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This article is part of our 2023 year-end campaign series, featuring reflections from prominent authors on why First Things matters. To make your year-end campaign gift now, visit firstthings.com/donate.

I was climbing with a young friend, a priest, recently ordained. The early autumn sun gently warmed the night-chilled rock. Esoteric rock-climbing banter filled the day, but on the drive home we turned to what really matters: God and his Church.

“You’re lucky to be young and just starting out,” I said. My friend was perplexed. “Oh, don’t get me wrong,” I continued, “the Church is an institution with lots of problems. But the winds of change are blowing. People—I’m not saying most, but more than in recent decades—are growing hungry for spiritual substance. They want what you’re dedicating your life to providing.”

I often feel the shifting breeze. In the political realm it’s called populism, the vote of no confidence in the status quo. A rising tide of opinion doesn’t want current trends—globalization, the rainbow flag, preferred pronouns—to define the future. That mentality has a spiritual analogue, one that rejects religious mediocrity and compromise with the secular age.

Here’s another way of putting our present situation. We hear a great deal about polarization, and rightly so. The complacent middle ground is eroding. The Baby Boomer consensus is losing authority. As a result, the hard left waxes and woke revolutionaries are on the march. But the hard right grows as well. Politically, the extremes must be moderated; passions must be channeled constructively toward virtuous ends. 

But mark this truth: One cannot be too “extreme,” too committed, in one’s love of God. Polarization dramatizes the stakes, not just in political affairs, but in our souls. A growing cohort wants to discern the will of God—and obey it. First Things has no interest in moderating that desire. Our vocation is to encourage, guide, and refine the desire for transcendence.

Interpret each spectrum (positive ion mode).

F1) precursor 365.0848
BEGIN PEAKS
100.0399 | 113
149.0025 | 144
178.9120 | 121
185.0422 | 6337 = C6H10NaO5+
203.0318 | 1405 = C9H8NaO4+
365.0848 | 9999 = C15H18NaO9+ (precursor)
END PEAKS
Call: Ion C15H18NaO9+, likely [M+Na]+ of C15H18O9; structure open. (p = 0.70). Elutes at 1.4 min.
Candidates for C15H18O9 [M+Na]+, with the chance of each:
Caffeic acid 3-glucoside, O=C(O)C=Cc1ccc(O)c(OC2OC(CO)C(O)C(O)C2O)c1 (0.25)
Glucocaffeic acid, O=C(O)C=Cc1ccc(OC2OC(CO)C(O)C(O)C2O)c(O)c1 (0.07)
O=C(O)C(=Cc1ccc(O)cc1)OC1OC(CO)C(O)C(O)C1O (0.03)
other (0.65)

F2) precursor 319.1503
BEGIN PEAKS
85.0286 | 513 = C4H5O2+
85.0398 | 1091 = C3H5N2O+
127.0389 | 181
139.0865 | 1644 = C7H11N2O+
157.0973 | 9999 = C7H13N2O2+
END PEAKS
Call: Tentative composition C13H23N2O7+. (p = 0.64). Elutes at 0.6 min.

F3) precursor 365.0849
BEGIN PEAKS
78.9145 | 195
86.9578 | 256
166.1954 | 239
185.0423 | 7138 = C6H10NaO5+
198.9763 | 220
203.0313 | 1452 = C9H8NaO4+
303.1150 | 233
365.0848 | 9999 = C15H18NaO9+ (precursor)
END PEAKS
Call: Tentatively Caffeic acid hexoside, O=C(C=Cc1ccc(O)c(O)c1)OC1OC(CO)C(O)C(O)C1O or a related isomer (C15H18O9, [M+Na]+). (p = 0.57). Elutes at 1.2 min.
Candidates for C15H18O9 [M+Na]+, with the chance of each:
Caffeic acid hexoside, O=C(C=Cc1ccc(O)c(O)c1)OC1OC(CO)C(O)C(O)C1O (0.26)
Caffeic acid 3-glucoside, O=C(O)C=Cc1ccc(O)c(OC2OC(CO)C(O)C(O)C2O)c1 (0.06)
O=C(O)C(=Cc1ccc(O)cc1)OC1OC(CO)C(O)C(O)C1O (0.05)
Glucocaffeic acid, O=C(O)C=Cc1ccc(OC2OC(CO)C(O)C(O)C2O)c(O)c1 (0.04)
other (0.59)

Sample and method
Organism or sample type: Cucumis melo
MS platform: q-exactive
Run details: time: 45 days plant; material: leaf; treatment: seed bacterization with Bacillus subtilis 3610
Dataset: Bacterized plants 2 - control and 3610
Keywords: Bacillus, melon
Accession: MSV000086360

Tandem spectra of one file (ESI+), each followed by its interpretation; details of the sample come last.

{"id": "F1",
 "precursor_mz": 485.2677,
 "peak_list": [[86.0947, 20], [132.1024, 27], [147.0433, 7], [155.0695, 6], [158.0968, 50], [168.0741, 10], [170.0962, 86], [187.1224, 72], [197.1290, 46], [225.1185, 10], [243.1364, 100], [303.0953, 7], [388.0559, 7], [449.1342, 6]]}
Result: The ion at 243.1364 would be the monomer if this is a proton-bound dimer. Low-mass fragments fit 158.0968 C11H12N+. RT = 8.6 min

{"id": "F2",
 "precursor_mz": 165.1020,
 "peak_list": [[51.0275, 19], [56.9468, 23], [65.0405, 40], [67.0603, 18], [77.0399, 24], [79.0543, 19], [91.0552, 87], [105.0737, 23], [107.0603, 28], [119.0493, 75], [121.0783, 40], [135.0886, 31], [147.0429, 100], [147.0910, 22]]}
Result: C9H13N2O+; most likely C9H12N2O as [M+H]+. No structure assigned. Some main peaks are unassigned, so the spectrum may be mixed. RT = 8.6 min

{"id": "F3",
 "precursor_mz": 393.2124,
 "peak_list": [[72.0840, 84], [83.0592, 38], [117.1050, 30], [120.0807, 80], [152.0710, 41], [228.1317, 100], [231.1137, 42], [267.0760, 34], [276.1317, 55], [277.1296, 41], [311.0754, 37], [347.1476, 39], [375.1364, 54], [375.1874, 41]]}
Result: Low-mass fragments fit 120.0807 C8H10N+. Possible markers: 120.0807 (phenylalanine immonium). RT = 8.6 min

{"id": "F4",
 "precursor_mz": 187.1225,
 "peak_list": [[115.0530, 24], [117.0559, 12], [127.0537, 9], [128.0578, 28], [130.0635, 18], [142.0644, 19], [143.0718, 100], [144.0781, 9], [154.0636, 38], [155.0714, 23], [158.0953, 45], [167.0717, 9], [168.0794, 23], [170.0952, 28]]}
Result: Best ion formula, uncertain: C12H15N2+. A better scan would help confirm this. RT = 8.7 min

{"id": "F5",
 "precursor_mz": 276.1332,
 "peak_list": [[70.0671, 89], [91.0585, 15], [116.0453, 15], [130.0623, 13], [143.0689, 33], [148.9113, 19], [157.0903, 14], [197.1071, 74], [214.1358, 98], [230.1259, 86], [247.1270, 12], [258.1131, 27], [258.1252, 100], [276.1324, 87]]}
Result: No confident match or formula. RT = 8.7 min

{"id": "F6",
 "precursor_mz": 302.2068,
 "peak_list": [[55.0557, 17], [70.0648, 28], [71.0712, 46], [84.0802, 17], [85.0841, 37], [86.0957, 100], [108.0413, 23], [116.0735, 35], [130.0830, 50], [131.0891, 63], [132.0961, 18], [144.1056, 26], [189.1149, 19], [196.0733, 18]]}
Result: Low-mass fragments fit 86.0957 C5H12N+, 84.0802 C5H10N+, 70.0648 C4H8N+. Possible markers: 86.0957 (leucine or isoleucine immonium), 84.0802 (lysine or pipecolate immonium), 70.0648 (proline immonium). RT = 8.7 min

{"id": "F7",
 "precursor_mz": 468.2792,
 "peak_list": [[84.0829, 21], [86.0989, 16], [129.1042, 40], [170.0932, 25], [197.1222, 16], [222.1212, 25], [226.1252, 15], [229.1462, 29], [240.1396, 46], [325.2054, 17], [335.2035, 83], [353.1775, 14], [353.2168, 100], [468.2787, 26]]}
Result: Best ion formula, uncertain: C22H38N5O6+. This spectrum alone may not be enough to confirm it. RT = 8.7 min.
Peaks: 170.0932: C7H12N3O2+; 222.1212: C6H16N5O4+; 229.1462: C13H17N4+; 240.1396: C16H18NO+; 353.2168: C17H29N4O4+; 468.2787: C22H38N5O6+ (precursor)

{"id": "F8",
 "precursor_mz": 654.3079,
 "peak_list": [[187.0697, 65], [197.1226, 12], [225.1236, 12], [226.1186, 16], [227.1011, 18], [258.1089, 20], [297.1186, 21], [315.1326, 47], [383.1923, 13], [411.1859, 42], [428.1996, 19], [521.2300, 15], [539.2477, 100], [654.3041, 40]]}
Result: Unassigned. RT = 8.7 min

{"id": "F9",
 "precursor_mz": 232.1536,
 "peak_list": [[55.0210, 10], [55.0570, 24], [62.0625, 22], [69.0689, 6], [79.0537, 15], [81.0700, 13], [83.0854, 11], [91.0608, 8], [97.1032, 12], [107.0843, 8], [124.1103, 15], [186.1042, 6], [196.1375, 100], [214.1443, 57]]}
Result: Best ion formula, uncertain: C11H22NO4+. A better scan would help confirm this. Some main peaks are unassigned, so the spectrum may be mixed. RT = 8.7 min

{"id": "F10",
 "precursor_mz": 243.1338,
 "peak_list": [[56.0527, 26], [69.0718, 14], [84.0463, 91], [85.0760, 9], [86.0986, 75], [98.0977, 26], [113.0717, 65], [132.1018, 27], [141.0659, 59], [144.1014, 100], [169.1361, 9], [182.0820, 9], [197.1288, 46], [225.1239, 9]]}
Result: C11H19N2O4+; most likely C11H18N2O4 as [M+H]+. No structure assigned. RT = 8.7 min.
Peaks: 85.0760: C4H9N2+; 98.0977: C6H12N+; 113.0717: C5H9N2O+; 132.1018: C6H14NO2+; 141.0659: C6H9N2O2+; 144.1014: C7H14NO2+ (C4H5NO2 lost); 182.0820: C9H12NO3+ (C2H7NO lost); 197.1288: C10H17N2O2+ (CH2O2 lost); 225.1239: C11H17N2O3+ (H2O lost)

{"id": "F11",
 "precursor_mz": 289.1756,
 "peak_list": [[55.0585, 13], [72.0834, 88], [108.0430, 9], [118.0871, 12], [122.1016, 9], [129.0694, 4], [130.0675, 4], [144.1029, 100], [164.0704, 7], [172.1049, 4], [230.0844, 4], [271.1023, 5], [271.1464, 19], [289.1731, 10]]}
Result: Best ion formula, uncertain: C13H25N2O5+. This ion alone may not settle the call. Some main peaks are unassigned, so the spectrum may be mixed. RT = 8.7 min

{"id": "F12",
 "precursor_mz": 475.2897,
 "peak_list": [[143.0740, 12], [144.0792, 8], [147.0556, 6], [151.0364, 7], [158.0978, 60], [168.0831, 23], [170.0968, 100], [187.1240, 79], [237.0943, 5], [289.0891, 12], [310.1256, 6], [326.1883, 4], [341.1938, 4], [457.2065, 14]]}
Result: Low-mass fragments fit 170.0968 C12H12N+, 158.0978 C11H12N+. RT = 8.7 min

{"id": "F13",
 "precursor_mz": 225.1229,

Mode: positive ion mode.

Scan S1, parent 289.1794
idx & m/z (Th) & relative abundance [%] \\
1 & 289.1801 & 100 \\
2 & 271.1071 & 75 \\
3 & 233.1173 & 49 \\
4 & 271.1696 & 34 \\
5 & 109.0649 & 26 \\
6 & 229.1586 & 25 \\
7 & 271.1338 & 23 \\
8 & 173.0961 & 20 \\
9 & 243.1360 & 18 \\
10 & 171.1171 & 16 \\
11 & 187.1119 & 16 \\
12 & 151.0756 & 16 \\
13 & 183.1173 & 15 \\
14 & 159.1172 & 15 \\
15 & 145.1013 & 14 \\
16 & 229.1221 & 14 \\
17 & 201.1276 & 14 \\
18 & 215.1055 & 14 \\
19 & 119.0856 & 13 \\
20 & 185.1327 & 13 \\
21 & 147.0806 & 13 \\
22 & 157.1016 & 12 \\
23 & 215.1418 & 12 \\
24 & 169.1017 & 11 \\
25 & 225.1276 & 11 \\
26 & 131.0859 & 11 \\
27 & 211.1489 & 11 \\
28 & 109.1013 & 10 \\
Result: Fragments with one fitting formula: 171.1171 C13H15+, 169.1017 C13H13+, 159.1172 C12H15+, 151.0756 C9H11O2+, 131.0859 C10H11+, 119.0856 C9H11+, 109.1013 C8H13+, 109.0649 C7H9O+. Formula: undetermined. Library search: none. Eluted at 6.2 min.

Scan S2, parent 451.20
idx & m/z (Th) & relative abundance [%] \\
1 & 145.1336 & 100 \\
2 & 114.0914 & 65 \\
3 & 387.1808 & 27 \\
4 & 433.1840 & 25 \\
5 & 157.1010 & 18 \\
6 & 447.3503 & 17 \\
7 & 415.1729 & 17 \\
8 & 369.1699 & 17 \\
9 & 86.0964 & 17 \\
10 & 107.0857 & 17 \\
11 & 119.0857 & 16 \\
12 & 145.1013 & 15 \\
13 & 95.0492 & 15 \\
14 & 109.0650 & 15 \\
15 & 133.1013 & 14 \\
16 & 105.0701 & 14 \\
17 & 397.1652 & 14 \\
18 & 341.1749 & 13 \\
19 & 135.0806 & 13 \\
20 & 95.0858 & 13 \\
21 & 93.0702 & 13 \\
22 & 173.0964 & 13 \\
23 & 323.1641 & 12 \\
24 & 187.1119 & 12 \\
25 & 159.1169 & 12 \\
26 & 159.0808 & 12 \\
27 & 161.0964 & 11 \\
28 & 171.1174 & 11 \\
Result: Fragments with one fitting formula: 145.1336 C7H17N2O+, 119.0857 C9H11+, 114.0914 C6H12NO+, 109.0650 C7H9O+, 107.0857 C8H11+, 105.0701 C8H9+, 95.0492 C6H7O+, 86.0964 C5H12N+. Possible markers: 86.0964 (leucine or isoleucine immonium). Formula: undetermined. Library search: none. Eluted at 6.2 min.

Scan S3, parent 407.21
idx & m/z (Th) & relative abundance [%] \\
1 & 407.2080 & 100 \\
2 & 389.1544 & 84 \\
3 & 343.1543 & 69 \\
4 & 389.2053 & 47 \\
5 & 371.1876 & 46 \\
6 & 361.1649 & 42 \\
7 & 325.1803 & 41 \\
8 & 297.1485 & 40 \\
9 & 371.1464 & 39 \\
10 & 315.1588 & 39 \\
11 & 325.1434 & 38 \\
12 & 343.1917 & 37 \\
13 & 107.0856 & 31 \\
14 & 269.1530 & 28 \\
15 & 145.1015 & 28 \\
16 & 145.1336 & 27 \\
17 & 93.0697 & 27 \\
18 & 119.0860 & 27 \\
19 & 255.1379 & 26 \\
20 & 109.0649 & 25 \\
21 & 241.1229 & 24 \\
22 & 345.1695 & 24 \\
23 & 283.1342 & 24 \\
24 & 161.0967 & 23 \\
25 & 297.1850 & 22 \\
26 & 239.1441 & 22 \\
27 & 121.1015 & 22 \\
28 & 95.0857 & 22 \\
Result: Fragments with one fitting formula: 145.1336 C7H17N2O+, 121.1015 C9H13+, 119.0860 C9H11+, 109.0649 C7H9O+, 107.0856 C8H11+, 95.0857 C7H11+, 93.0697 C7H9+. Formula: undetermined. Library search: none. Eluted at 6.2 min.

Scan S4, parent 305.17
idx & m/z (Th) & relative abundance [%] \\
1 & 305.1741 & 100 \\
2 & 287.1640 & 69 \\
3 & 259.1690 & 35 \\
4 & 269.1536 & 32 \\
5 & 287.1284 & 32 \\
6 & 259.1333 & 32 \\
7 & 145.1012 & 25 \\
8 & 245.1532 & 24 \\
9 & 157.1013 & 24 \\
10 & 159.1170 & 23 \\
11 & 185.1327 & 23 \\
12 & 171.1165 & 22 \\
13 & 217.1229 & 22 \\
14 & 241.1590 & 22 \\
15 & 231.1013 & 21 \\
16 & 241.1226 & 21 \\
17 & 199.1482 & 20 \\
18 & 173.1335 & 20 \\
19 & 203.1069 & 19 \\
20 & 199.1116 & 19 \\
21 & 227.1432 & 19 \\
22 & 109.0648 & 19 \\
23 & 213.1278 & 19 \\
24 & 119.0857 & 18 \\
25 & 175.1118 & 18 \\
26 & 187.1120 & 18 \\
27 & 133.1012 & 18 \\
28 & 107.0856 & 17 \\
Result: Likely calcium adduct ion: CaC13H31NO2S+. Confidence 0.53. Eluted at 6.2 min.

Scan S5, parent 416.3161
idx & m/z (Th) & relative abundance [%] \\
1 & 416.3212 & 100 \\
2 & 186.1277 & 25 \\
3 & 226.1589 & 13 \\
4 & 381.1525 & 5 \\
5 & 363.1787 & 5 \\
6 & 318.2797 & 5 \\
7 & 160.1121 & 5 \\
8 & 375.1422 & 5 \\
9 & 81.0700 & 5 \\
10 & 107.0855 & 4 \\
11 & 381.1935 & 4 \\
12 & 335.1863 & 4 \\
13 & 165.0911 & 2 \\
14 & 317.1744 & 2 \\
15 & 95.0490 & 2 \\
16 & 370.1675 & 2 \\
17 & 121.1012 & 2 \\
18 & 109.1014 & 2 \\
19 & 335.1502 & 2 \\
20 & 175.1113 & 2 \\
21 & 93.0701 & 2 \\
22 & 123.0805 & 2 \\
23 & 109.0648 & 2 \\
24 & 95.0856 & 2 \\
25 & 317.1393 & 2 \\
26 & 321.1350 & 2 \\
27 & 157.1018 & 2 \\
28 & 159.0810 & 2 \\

Like my young priest friend, we’re lucky to be a publication that stands for moral truth and orthodox faith. Yes, many in seats of power and with positions of prestige shun religious faith. To a degree I could not have imagined when I was a young student, today’s university culture is hostile to biblical religion. But our choices have become clearer as the lingering dew of Christendom evaporates. What we publish is now more urgent than ever, more needed—and more appreciated.

Readers often tell me that First Things is a lifeline, a voice of sanity in a world gone mad. I’m committed to combating the debilitating lies of the Rainbow Reich, lies that seek to overturn nature’s authority, to say nothing of God’s. We’ll stand against theological compromise and capitulation. But the most well-argued “no” lacks the power and consequence of a well-articulated “yes.” First Things will not be defined by what we are against. Our work serves our affirmations and celebrations, not our repudiations, however necessary, nor our criticisms, however timely.

A deeper obedience to God’s will makes life richer, fuller, and more fruitful. It’s a simple truth that our age has forgotten. We have not. Join our community of happy warriors. Please make a donation to our year-end campaign. 

R. R. Reno is editor of First Things. 

Image by AlbertHerring licensed via Creative Commons. Image cropped. 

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